Integer j is the starting element of C, and k is the ending element of C.

If y is not negative, the string in C from x to z has a one-to-one correspondence with the string in C from 0 to y.

If y is not positive, the string in C from z to x has a one-to-one correspondence with the string in C from y to 0.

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C is a counting set and Q is the integer set interleaved in C.

S is a string in C.

Elements n and m are integers in counting set C, and n is associated with m in Q.

Element n is the starting element of S.

Element z is the ending element of S.

Element z is associated with m in C.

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Integer set Q is interleaved in C and contains s.

The size of each unit string in C is s.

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C is a counting set.

T is a unit string in C.

Element x is the counting set integer in T.

If y is not in T, then y is not in S.

If m is in T and m is not equal to x, then m is in S.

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In this explanation, the term

An integer in a counting set is followed by a collection of non-integer elements. That integer together with the other elements (the string mantissa), comprises the a unit string. This leaves open the question of how many non-integer elements are in the unit string.

The accountant, wishing to quantify amounts in dollars and pennies (dollars and cents), may appreciate a counting set that has 100 elements per unit string. After all, there are 100 pennies (100 cents) in a dollar. However, there are 16 ounces in a pound and there are 12 inches in a foot. A surveyor who is paid in dollars and cents but who must measure distances in feet and inches might prefer a counting set that has a total of 120 elements per unit string. The grosser might argue that standard unit string should be 16 times this number. One could imaging a unit string size that is the product of every integer up to1000, or a very much greater number, just so that nobody is left out. Some do think of parts that way, conceiving of a number line that has every possible relationship as an abstract given. Engineers and scientist tend to select a unit string size that is a high exponent of a small number like 16, or 10 or 2. This makes the quantifying of some things approximate, but approximations can be arbitrarily accurate.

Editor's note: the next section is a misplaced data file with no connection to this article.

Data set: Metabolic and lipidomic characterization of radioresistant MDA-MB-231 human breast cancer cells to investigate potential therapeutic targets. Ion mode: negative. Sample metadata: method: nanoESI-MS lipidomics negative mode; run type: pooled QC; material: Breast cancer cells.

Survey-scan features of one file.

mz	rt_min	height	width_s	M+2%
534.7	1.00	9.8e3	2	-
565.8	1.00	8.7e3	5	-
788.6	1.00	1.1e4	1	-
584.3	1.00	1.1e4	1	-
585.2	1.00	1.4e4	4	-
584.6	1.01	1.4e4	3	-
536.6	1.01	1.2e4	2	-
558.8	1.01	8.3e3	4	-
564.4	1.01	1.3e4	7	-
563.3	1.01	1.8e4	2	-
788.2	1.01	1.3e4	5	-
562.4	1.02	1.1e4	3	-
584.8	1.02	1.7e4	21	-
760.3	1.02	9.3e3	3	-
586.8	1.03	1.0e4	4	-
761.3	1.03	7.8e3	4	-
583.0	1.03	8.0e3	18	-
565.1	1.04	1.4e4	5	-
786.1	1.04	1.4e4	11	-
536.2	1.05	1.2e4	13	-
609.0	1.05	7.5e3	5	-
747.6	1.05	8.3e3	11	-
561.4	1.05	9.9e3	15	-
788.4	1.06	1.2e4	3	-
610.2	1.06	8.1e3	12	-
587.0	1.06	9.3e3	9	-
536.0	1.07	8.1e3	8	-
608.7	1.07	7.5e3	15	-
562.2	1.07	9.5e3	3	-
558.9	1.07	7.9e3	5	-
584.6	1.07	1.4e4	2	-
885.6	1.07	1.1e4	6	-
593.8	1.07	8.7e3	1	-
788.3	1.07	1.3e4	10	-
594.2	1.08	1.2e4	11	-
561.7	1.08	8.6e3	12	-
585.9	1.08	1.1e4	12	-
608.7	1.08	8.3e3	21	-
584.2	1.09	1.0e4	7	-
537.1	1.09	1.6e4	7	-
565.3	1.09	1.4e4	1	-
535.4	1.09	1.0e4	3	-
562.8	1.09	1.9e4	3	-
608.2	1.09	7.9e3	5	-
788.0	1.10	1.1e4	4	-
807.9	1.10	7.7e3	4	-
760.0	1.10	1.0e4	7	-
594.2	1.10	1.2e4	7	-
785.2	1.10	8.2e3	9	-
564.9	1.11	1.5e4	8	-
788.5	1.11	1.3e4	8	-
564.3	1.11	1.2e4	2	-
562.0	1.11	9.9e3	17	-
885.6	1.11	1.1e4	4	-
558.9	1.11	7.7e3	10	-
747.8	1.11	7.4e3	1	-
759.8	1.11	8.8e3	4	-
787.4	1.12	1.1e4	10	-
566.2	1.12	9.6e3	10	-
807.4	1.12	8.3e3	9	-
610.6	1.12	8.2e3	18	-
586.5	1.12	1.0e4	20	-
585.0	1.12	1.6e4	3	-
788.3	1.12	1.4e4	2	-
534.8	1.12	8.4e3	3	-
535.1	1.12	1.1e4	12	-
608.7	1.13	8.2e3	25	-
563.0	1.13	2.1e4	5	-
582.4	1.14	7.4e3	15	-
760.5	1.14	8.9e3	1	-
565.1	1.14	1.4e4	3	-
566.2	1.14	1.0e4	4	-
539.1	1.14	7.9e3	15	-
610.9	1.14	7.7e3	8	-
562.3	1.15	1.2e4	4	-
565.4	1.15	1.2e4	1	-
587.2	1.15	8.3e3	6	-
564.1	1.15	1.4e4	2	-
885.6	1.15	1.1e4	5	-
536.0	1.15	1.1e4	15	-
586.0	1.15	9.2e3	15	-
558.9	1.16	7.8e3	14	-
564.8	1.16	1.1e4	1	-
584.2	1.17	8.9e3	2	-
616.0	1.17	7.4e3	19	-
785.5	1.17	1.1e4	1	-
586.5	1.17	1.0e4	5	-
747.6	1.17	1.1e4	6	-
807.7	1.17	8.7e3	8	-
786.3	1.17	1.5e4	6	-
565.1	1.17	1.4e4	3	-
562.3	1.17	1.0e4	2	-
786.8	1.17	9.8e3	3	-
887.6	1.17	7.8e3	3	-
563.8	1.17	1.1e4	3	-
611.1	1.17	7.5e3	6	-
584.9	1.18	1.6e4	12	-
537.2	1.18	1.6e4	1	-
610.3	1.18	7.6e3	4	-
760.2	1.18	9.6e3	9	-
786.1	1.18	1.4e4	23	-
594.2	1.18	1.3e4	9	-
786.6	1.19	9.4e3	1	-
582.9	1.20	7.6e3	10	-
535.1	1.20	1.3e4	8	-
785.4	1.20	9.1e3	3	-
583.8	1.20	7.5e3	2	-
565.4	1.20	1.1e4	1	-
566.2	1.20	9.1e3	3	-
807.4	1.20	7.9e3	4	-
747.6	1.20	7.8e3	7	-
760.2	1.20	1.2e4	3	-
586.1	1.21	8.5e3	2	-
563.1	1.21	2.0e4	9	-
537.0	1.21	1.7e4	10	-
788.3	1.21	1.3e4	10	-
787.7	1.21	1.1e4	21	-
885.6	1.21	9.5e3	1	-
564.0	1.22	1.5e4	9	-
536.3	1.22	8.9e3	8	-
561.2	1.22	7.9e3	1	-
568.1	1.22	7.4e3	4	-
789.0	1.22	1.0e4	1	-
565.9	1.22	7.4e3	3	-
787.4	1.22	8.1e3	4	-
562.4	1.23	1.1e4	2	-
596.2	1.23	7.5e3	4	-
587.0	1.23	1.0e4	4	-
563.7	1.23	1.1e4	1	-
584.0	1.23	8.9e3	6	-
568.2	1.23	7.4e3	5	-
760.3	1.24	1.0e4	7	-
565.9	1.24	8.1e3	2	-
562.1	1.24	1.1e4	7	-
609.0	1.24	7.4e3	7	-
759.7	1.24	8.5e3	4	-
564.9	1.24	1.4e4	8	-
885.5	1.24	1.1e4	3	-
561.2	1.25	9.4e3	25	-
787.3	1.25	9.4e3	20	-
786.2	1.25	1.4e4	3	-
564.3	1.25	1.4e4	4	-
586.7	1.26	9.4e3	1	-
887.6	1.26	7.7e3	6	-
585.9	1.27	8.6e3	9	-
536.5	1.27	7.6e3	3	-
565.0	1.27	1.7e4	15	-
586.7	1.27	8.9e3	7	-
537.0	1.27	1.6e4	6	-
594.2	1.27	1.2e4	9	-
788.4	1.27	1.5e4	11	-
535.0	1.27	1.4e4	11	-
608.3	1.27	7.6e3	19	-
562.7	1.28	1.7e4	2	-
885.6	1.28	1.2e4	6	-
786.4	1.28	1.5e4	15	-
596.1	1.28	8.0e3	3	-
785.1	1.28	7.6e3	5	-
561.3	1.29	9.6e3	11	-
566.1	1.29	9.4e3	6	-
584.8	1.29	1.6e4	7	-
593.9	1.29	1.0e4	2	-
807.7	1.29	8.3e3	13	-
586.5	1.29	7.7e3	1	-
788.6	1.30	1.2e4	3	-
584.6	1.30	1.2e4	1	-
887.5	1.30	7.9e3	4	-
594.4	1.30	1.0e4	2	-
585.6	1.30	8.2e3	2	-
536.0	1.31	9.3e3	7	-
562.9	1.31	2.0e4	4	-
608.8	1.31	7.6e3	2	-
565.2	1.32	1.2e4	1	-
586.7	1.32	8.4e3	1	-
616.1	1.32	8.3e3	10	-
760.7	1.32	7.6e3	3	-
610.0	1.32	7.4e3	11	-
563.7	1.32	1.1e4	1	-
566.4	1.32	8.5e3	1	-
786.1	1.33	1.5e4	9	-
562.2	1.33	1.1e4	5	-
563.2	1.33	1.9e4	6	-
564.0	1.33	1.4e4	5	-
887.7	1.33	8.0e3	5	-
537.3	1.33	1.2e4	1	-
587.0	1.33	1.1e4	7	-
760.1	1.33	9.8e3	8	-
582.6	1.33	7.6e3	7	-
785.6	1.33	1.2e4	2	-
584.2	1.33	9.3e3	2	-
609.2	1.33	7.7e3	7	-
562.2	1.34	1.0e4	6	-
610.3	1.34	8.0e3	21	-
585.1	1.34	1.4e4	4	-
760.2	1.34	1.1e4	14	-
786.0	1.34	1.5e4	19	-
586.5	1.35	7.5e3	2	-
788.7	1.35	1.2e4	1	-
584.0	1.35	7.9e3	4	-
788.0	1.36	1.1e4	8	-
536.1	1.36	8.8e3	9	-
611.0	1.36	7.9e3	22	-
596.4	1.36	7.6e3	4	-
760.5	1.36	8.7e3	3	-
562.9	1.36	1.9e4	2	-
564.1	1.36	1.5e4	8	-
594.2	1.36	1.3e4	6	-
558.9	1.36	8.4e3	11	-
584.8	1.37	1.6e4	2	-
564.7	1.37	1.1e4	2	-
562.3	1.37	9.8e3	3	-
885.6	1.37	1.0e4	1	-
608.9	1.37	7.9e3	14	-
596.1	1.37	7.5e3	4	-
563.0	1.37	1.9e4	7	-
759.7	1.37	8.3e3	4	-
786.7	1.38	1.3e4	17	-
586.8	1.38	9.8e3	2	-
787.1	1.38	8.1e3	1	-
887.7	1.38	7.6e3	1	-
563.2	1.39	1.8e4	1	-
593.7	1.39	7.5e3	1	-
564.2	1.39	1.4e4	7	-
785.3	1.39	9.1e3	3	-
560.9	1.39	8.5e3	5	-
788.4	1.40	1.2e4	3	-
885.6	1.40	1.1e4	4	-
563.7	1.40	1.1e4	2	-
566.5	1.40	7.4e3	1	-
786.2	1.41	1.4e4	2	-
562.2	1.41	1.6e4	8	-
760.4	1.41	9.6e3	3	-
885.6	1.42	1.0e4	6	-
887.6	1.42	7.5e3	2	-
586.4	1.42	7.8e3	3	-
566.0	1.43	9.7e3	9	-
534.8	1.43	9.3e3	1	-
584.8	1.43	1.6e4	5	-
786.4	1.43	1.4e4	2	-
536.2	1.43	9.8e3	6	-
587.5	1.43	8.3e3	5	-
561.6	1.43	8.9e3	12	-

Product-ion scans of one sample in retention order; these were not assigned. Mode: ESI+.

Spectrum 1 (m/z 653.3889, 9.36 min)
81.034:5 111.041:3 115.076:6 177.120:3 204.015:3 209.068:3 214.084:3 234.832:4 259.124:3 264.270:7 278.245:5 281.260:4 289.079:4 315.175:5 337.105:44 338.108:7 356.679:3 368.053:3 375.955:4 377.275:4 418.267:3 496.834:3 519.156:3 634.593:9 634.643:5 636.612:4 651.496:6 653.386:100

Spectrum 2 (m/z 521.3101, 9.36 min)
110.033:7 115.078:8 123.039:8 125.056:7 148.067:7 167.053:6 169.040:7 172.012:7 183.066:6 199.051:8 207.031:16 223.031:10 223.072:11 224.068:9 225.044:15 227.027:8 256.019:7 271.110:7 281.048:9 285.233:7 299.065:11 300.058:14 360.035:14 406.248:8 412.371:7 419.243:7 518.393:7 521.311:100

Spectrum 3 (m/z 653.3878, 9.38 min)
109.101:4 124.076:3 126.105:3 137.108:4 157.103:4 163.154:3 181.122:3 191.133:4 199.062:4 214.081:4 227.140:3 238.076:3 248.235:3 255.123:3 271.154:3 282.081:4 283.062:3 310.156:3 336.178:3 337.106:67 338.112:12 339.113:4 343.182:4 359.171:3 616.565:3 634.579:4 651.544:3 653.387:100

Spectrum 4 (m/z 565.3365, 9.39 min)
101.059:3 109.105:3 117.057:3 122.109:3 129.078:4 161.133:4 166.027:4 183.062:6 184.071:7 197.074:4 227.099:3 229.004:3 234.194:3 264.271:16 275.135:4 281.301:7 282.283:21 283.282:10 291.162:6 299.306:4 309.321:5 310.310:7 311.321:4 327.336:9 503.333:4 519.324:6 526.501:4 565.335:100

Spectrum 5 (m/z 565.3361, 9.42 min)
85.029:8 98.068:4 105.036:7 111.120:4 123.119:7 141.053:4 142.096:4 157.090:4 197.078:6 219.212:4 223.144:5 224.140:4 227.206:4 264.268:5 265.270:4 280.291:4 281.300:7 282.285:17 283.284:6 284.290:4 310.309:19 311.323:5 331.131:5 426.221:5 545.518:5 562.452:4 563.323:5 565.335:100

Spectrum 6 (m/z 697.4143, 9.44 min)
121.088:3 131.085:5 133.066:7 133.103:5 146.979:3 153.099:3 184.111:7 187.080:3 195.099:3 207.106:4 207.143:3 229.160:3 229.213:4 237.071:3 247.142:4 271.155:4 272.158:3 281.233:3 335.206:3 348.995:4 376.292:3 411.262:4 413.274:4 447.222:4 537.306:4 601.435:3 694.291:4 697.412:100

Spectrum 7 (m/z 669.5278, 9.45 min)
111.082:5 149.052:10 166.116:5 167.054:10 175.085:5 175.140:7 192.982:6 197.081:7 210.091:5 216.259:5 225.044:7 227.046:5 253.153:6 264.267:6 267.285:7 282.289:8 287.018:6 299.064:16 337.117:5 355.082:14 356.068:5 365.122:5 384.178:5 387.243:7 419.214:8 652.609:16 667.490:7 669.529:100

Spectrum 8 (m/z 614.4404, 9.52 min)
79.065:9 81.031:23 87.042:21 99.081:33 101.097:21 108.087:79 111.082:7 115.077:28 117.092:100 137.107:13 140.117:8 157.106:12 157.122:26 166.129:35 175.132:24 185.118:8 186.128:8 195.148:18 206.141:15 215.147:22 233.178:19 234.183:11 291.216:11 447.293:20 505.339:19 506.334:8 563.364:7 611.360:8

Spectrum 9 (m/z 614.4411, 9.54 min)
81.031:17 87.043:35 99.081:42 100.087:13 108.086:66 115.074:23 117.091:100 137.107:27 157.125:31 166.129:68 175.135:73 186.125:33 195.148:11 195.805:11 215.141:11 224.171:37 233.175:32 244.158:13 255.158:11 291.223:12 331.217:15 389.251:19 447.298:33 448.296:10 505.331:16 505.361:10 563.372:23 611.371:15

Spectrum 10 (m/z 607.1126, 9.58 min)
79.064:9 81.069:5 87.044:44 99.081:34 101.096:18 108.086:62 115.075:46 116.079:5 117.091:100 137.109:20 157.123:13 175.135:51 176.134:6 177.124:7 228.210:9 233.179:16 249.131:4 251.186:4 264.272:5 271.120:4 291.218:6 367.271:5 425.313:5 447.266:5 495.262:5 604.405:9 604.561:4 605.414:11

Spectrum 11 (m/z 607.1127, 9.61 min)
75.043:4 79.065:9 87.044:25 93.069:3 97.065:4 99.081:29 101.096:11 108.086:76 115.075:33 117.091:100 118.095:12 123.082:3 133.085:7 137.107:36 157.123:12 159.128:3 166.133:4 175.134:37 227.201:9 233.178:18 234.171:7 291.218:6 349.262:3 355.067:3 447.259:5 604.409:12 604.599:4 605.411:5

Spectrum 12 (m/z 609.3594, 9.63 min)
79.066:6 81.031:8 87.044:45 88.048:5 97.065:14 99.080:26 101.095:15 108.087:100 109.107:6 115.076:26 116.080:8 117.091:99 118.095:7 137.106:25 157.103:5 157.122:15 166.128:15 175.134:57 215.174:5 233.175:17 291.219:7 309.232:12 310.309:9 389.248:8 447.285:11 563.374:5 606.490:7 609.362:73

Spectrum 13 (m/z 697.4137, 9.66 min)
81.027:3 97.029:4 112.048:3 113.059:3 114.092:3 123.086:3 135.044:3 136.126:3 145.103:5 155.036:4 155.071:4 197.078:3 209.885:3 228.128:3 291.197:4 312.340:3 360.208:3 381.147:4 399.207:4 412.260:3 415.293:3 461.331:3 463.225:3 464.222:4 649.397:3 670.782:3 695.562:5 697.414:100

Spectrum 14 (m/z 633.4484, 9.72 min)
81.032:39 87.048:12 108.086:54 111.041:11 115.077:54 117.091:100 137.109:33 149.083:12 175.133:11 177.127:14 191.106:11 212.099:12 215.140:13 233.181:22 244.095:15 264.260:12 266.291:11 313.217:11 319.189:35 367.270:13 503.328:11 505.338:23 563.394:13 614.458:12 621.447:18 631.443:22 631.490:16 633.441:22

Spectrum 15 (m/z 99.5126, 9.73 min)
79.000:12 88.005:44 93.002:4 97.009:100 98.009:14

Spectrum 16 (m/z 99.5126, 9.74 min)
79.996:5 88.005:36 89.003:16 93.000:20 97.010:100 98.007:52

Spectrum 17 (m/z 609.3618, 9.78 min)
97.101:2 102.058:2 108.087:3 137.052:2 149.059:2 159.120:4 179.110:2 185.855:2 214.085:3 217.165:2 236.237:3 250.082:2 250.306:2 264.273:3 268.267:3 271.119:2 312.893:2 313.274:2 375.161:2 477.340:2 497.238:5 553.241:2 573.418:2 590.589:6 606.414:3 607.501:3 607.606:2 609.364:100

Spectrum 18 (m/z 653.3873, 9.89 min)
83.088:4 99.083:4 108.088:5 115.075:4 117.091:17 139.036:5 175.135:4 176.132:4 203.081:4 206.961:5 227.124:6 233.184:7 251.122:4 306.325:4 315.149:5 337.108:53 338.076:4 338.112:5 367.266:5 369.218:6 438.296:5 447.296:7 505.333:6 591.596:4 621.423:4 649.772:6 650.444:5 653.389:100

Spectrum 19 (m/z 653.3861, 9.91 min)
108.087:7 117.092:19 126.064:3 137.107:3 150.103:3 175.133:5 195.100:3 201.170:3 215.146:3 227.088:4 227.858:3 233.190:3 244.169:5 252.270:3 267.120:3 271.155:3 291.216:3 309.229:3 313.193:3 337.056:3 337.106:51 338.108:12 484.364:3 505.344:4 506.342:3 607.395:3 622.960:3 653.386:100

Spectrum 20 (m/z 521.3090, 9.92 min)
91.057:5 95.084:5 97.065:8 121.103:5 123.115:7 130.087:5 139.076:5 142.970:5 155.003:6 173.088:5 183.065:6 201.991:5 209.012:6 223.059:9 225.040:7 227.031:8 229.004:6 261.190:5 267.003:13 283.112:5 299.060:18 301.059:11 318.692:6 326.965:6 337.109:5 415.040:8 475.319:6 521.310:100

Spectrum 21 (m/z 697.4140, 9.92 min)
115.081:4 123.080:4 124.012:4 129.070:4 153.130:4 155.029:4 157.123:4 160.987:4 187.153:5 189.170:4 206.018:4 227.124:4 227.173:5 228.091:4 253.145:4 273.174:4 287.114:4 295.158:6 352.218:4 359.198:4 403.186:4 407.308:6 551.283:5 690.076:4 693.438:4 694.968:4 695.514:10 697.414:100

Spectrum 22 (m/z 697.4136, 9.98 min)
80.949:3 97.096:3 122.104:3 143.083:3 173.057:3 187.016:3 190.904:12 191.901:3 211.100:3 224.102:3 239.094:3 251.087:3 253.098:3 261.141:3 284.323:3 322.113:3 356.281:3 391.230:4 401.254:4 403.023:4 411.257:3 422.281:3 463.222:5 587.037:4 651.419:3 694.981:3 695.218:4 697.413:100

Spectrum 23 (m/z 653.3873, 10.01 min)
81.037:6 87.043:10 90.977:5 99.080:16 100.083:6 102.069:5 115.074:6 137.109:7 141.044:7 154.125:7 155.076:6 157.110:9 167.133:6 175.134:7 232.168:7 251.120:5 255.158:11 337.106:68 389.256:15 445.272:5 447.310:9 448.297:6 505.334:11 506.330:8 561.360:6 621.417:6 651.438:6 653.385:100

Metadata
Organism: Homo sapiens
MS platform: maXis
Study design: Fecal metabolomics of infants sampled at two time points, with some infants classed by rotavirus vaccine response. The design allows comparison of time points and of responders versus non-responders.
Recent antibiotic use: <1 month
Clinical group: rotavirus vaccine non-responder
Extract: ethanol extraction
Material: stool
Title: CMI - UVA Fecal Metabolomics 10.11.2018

Here is an example counting set:

C is a counting set and Q is the integer set interleaved in C.

S is a unit sting in C.

N is a positive integer in Q.

The size of S is 10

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To generalize this concept, we have the following:

C is a counting set and Q is the integer set interleaved in C.

S is a unit sting in C.

N is a positive integer in Q.

Positive integer b in Q is greater than 1.

The size of S is b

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Consider 31 cents. This would be somewhere between no dollars and 1 dollar. If b = 10 and N = 2, then the size of the unit string is 100. The 31st element in the unit string having a starting element equal to zero would be a good number to represent 31 cents. There are always b

C is a counting set and Q is the integer set interleaved in C.

Element x is in C.

Element j is an integer in counting set C.

If j is associated with n in Q, then either x is between j and n in C or x = j.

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C is a counting set and Q is the integer set interleaved in C.

C is a base b counting set and the elements in Q are given base b names.

The size of the unit string in C is b

Element x is in C.

Elements j and k are in Q.

Element j is an integer in counting set C.

The greatest integer in counting set C that is not greater than x is j.

The size of the string from 1 to k in Q equals the size of the string from j to x in C.

Y is the base b name of j.

If x equals j, then Z is a name comprised of N numerals, all of them

If x is not equal to j, then Z is the base b name of k.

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Consider three dollars and 31 cents. The base 10 name for 31 aptly names the number of parts because any numeral except the numeral on the extreme right represents 10 times the amount as would the same numeral immediately to its right. This holds all the way to the left as j is reached. As j = 3, it represent 10 times the amount that the 3 in 31 represents. The dot only tells us where 1 is - that is, where whole things end and parts begin. In this case, X.Y is 3.31 (the amount of dollars, or the number of dollars).